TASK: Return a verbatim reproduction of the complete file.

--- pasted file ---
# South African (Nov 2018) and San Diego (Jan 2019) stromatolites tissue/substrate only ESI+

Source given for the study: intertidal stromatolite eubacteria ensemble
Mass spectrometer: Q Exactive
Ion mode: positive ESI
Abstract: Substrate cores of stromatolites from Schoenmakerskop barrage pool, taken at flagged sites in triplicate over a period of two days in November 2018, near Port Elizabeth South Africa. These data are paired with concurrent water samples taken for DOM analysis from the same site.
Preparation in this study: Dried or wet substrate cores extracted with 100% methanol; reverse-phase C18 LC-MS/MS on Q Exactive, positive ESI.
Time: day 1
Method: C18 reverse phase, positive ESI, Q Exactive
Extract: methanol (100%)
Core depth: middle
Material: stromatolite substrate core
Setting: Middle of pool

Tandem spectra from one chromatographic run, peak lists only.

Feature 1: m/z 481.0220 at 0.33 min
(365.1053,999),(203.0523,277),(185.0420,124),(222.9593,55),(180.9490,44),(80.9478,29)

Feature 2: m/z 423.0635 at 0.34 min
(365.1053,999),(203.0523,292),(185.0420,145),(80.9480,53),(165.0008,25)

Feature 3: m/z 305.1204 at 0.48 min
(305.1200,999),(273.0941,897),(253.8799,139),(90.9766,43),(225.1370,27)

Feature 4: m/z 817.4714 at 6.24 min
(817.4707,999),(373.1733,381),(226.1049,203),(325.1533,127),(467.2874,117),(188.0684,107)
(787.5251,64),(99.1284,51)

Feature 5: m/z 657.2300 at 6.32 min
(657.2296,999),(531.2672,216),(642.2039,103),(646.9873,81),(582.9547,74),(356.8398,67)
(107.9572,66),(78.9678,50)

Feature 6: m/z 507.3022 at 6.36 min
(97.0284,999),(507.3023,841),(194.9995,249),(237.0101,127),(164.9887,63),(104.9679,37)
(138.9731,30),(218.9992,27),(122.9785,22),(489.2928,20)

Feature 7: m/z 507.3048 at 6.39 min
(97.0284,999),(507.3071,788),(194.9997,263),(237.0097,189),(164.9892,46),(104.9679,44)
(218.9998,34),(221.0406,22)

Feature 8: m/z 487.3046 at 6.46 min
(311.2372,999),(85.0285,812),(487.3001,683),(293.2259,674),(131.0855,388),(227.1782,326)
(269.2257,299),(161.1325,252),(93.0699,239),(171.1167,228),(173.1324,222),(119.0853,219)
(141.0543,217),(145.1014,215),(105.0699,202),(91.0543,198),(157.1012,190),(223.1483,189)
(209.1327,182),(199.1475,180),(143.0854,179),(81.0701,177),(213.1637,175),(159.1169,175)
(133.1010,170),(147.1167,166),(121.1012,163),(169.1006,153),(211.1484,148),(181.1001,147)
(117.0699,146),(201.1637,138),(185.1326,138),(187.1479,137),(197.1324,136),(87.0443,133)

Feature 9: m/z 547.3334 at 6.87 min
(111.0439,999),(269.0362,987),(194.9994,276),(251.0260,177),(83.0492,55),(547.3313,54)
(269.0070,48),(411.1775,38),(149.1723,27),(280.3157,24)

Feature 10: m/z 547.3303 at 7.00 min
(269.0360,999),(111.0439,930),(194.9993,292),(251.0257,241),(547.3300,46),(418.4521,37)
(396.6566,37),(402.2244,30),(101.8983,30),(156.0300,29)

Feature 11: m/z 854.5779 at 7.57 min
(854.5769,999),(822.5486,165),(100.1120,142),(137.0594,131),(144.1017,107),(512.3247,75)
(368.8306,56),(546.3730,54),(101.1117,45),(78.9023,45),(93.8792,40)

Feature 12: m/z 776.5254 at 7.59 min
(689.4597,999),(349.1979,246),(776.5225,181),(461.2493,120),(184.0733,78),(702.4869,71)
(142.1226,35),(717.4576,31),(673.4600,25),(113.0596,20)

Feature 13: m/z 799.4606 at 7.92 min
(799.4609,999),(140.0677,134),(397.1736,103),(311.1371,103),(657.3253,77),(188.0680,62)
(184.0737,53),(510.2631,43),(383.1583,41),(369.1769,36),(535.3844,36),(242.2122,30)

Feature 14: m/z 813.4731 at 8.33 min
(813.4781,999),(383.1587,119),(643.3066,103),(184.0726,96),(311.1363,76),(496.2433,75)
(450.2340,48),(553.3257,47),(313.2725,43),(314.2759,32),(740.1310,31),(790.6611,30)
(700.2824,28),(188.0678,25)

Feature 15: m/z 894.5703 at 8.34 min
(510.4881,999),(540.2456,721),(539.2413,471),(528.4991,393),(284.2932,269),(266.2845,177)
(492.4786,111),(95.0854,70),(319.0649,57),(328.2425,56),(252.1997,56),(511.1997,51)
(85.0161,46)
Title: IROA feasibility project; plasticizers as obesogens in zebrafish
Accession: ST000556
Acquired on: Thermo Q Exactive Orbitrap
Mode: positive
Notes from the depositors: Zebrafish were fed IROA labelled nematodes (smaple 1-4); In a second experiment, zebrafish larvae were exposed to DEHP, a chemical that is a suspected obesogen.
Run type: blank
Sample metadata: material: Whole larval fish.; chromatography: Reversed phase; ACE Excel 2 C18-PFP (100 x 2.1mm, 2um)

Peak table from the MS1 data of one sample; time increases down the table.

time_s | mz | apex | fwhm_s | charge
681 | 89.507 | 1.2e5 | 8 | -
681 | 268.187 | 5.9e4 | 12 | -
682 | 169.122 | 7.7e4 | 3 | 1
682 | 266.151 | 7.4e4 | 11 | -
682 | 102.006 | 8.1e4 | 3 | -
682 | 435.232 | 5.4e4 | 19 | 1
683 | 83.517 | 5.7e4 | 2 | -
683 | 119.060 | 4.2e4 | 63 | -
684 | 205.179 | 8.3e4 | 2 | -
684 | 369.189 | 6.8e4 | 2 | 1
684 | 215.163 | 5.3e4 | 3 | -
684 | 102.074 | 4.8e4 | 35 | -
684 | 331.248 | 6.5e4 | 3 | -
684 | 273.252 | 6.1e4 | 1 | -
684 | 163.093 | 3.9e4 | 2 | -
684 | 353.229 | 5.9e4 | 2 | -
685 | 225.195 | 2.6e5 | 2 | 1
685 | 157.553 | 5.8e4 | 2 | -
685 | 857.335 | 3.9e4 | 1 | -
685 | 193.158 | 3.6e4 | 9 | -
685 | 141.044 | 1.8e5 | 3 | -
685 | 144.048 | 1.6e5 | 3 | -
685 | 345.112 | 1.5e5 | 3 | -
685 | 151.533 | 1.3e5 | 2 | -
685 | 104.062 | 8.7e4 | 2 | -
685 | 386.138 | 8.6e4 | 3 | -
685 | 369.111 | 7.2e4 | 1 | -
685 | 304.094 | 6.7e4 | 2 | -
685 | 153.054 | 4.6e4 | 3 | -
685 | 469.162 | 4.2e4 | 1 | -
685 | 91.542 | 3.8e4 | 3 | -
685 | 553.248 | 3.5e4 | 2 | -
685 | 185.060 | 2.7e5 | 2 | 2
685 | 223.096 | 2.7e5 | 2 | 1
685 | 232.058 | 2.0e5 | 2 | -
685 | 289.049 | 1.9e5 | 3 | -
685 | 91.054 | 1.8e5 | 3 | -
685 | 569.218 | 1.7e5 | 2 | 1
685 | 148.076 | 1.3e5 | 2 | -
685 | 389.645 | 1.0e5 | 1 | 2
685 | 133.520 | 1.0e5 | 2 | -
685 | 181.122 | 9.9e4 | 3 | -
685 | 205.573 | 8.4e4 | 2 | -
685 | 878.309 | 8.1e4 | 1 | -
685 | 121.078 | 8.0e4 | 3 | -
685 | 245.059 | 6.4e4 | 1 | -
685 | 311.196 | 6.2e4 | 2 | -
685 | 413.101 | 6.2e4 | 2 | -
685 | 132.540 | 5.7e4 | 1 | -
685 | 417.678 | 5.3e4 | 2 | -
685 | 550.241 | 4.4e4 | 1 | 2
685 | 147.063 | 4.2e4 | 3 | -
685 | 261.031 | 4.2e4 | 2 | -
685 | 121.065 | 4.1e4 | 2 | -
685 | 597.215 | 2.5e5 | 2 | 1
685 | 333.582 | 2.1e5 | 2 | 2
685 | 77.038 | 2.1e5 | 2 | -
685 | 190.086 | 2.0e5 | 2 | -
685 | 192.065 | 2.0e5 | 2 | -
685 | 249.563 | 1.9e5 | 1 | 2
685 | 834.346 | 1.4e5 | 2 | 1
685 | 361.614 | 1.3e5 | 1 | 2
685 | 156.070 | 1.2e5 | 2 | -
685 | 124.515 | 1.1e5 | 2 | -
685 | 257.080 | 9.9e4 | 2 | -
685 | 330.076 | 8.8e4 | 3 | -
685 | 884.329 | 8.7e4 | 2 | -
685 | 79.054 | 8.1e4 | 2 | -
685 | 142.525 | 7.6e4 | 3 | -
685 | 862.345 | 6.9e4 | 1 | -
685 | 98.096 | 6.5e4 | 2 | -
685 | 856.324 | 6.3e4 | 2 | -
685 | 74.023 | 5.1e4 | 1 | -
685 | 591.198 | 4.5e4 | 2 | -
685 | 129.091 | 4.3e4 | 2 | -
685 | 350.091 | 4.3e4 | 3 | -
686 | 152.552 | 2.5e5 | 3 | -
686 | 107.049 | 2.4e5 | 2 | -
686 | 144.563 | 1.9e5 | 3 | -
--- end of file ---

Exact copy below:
# South African (Nov 2018) and San Diego (Jan 2019) stromatolites tissue/substrate only ESI+

Source given for the study: intertidal stromatolite eubacteria ensemble
Mass spectrometer: Q Exactive
Ion mode: positive ESI
Abstract: Substrate cores of stromatolites from Schoenmakerskop barrage pool, taken at flagged sites in triplicate over a period of two days in November 2018, near Port Elizabeth South Africa. These data are paired with concurrent water samples taken for DOM analysis from the same site.
Preparation in this study: Dried or wet substrate cores extracted with 100% methanol; reverse-phase C18 LC-MS/MS on Q Exactive, positive ESI.
Time: day 1
Method: C18 reverse phase, positive ESI, Q Exactive
Extract: methanol (100%)
Core depth: middle
Material: stromatolite substrate core
Setting: Middle of pool

Tandem spectra from one chromatographic run, peak lists only.

Feature 1: m/z 481.0220 at 0.33 min
(365.1053,999),(203.0523,277),(185.0420,124),(222.9593,55),(180.9490,44),(80.9478,29)

Feature 2: m/z 423.0635 at 0.34 min
(365.1053,999),(203.0523,292),(185.0420,145),(80.9480,53),(165.0008,25)

Feature 3: m/z 305.1204 at 0.48 min
(305.1200,999),(273.0941,897),(253.8799,139),(90.9766,43),(225.1370,27)

Feature 4: m/z 817.4714 at 6.24 min
(817.4707,999),(373.1733,381),(226.1049,203),(325.1533,127),(467.2874,117),(188.0684,107)
(787.5251,64),(99.1284,51)

Feature 5: m/z 657.2300 at 6.32 min
(657.2296,999),(531.2672,216),(642.2039,103),(646.9873,81),(582.9547,74),(356.8398,67)
(107.9572,66),(78.9678,50)

Feature 6: m/z 507.3022 at 6.36 min
(97.0284,999),(507.3023,841),(194.9995,249),(237.0101,127),(164.9887,63),(104.9679,37)
(138.9731,30),(218.9992,27),(122.9785,22),(489.2928,20)

Feature 7: m/z 507.3048 at 6.39 min
(97.0284,999),(507.3071,788),(194.9997,263),(237.0097,189),(164.9892,46),(104.9679,44)
(218.9998,34),(221.0406,22)

Feature 8: m/z 487.3046 at 6.46 min
(311.2372,999),(85.0285,812),(487.3001,683),(293.2259,674),(131.0855,388),(227.1782,326)
(269.2257,299),(161.1325,252),(93.0699,239),(171.1167,228),(173.1324,222),(119.0853,219)
(141.0543,217),(145.1014,215),(105.0699,202),(91.0543,198),(157.1012,190),(223.1483,189)
(209.1327,182),(199.1475,180),(143.0854,179),(81.0701,177),(213.1637,175),(159.1169,175)
(133.1010,170),(147.1167,166),(121.1012,163),(169.1006,153),(211.1484,148),(181.1001,147)
(117.0699,146),(201.1637,138),(185.1326,138),(187.1479,137),(197.1324,136),(87.0443,133)

Feature 9: m/z 547.3334 at 6.87 min
(111.0439,999),(269.0362,987),(194.9994,276),(251.0260,177),(83.0492,55),(547.3313,54)
(269.0070,48),(411.1775,38),(149.1723,27),(280.3157,24)

Feature 10: m/z 547.3303 at 7.00 min
(269.0360,999),(111.0439,930),(194.9993,292),(251.0257,241),(547.3300,46),(418.4521,37)
(396.6566,37),(402.2244,30),(101.8983,30),(156.0300,29)

Feature 11: m/z 854.5779 at 7.57 min
(854.5769,999),(822.5486,165),(100.1120,142),(137.0594,131),(144.1017,107),(512.3247,75)
(368.8306,56),(546.3730,54),(101.1117,45),(78.9023,45),(93.8792,40)

Feature 12: m/z 776.5254 at 7.59 min
(689.4597,999),(349.1979,246),(776.5225,181),(461.2493,120),(184.0733,78),(702.4869,71)
(142.1226,35),(717.4576,31),(673.4600,25),(113.0596,20)

Feature 13: m/z 799.4606 at 7.92 min
(799.4609,999),(140.0677,134),(397.1736,103),(311.1371,103),(657.3253,77),(188.0680,62)
(184.0737,53),(510.2631,43),(383.1583,41),(369.1769,36),(535.3844,36),(242.2122,30)

Feature 14: m/z 813.4731 at 8.33 min
(813.4781,999),(383.1587,119),(643.3066,103),(184.0726,96),(311.1363,76),(496.2433,75)
(450.2340,48),(553.3257,47),(313.2725,43),(314.2759,32),(740.1310,31),(790.6611,30)
(700.2824,28),(188.0678,25)

Feature 15: m/z 894.5703 at 8.34 min
(510.4881,999),(540.2456,721),(539.2413,471),(528.4991,393),(284.2932,269),(266.2845,177)
(492.4786,111),(95.0854,70),(319.0649,57),(328.2425,56),(252.1997,56),(511.1997,51)
(85.0161,46)
Title: IROA feasibility project; plasticizers as obesogens in zebrafish
Accession: ST000556
Acquired on: Thermo Q Exactive Orbitrap
Mode: positive
Notes from the depositors: Zebrafish were fed IROA labelled nematodes (smaple 1-4); In a second experiment, zebrafish larvae were exposed to DEHP, a chemical that is a suspected obesogen.
Run type: blank
Sample metadata: material: Whole larval fish.; chromatography: Reversed phase; ACE Excel 2 C18-PFP (100 x 2.1mm, 2um)

Peak table from the MS1 data of one sample; time increases down the table.

time_s | mz | apex | fwhm_s | charge
681 | 89.507 | 1.2e5 | 8 | -
681 | 268.187 | 5.9e4 | 12 | -
682 | 169.122 | 7.7e4 | 3 | 1
682 | 266.151 | 7.4e4 | 11 | -
682 | 102.006 | 8.1e4 | 3 | -
682 | 435.232 | 5.4e4 | 19 | 1
683 | 83.517 | 5.7e4 | 2 | -
683 | 119.060 | 4.2e4 | 63 | -
684 | 205.179 | 8.3e4 | 2 | -
684 | 369.189 | 6.8e4 | 2 | 1
684 | 215.163 | 5.3e4 | 3 | -
684 | 102.074 | 4.8e4 | 35 | -
684 | 331.248 | 6.5e4 | 3 | -
684 | 273.252 | 6.1e4 | 1 | -
684 | 163.093 | 3.9e4 | 2 | -
684 | 353.229 | 5.9e4 | 2 | -
685 | 225.195 | 2.6e5 | 2 | 1
685 | 157.553 | 5.8e4 | 2 | -
685 | 857.335 | 3.9e4 | 1 | -
685 | 193.158 | 3.6e4 | 9 | -
685 | 141.044 | 1.8e5 | 3 | -
685 | 144.048 | 1.6e5 | 3 | -
685 | 345.112 | 1.5e5 | 3 | -
685 | 151.533 | 1.3e5 | 2 | -
685 | 104.062 | 8.7e4 | 2 | -
685 | 386.138 | 8.6e4 | 3 | -
685 | 369.111 | 7.2e4 | 1 | -
685 | 304.094 | 6.7e4 | 2 | -
685 | 153.054 | 4.6e4 | 3 | -
685 | 469.162 | 4.2e4 | 1 | -
685 | 91.542 | 3.8e4 | 3 | -
685 | 553.248 | 3.5e4 | 2 | -
685 | 185.060 | 2.7e5 | 2 | 2
685 | 223.096 | 2.7e5 | 2 | 1
685 | 232.058 | 2.0e5 | 2 | -
685 | 289.049 | 1.9e5 | 3 | -
685 | 91.054 | 1.8e5 | 3 | -
685 | 569.218 | 1.7e5 | 2 | 1
685 | 148.076 | 1.3e5 | 2 | -
685 | 389.645 | 1.0e5 | 1 | 2
685 | 133.520 | 1.0e5 | 2 | -
685 | 181.122 | 9.9e4 | 3 | -
685 | 205.573 | 8.4e4 | 2 | -
685 | 878.309 | 8.1e4 | 1 | -
685 | 121.078 | 8.0e4 | 3 | -
685 | 245.059 | 6.4e4 | 1 | -
685 | 311.196 | 6.2e4 | 2 | -
685 | 413.101 | 6.2e4 | 2 | -
685 | 132.540 | 5.7e4 | 1 | -
685 | 417.678 | 5.3e4 | 2 | -
685 | 550.241 | 4.4e4 | 1 | 2
685 | 147.063 | 4.2e4 | 3 | -
685 | 261.031 | 4.2e4 | 2 | -
685 | 121.065 | 4.1e4 | 2 | -
685 | 597.215 | 2.5e5 | 2 | 1
685 | 333.582 | 2.1e5 | 2 | 2
685 | 77.038 | 2.1e5 | 2 | -
685 | 190.086 | 2.0e5 | 2 | -
685 | 192.065 | 2.0e5 | 2 | -
685 | 249.563 | 1.9e5 | 1 | 2
685 | 834.346 | 1.4e5 | 2 | 1
685 | 361.614 | 1.3e5 | 1 | 2
685 | 156.070 | 1.2e5 | 2 | -
685 | 124.515 | 1.1e5 | 2 | -
685 | 257.080 | 9.9e4 | 2 | -
685 | 330.076 | 8.8e4 | 3 | -
685 | 884.329 | 8.7e4 | 2 | -
685 | 79.054 | 8.1e4 | 2 | -
685 | 142.525 | 7.6e4 | 3 | -
685 | 862.345 | 6.9e4 | 1 | -
685 | 98.096 | 6.5e4 | 2 | -
685 | 856.324 | 6.3e4 | 2 | -
685 | 74.023 | 5.1e4 | 1 | -
685 | 591.198 | 4.5e4 | 2 | -
685 | 129.091 | 4.3e4 | 2 | -
685 | 350.091 | 4.3e4 | 3 | -
686 | 152.552 | 2.5e5 | 3 | -
686 | 107.049 | 2.4e5 | 2 | -
686 | 144.563 | 1.9e5 | 3 | -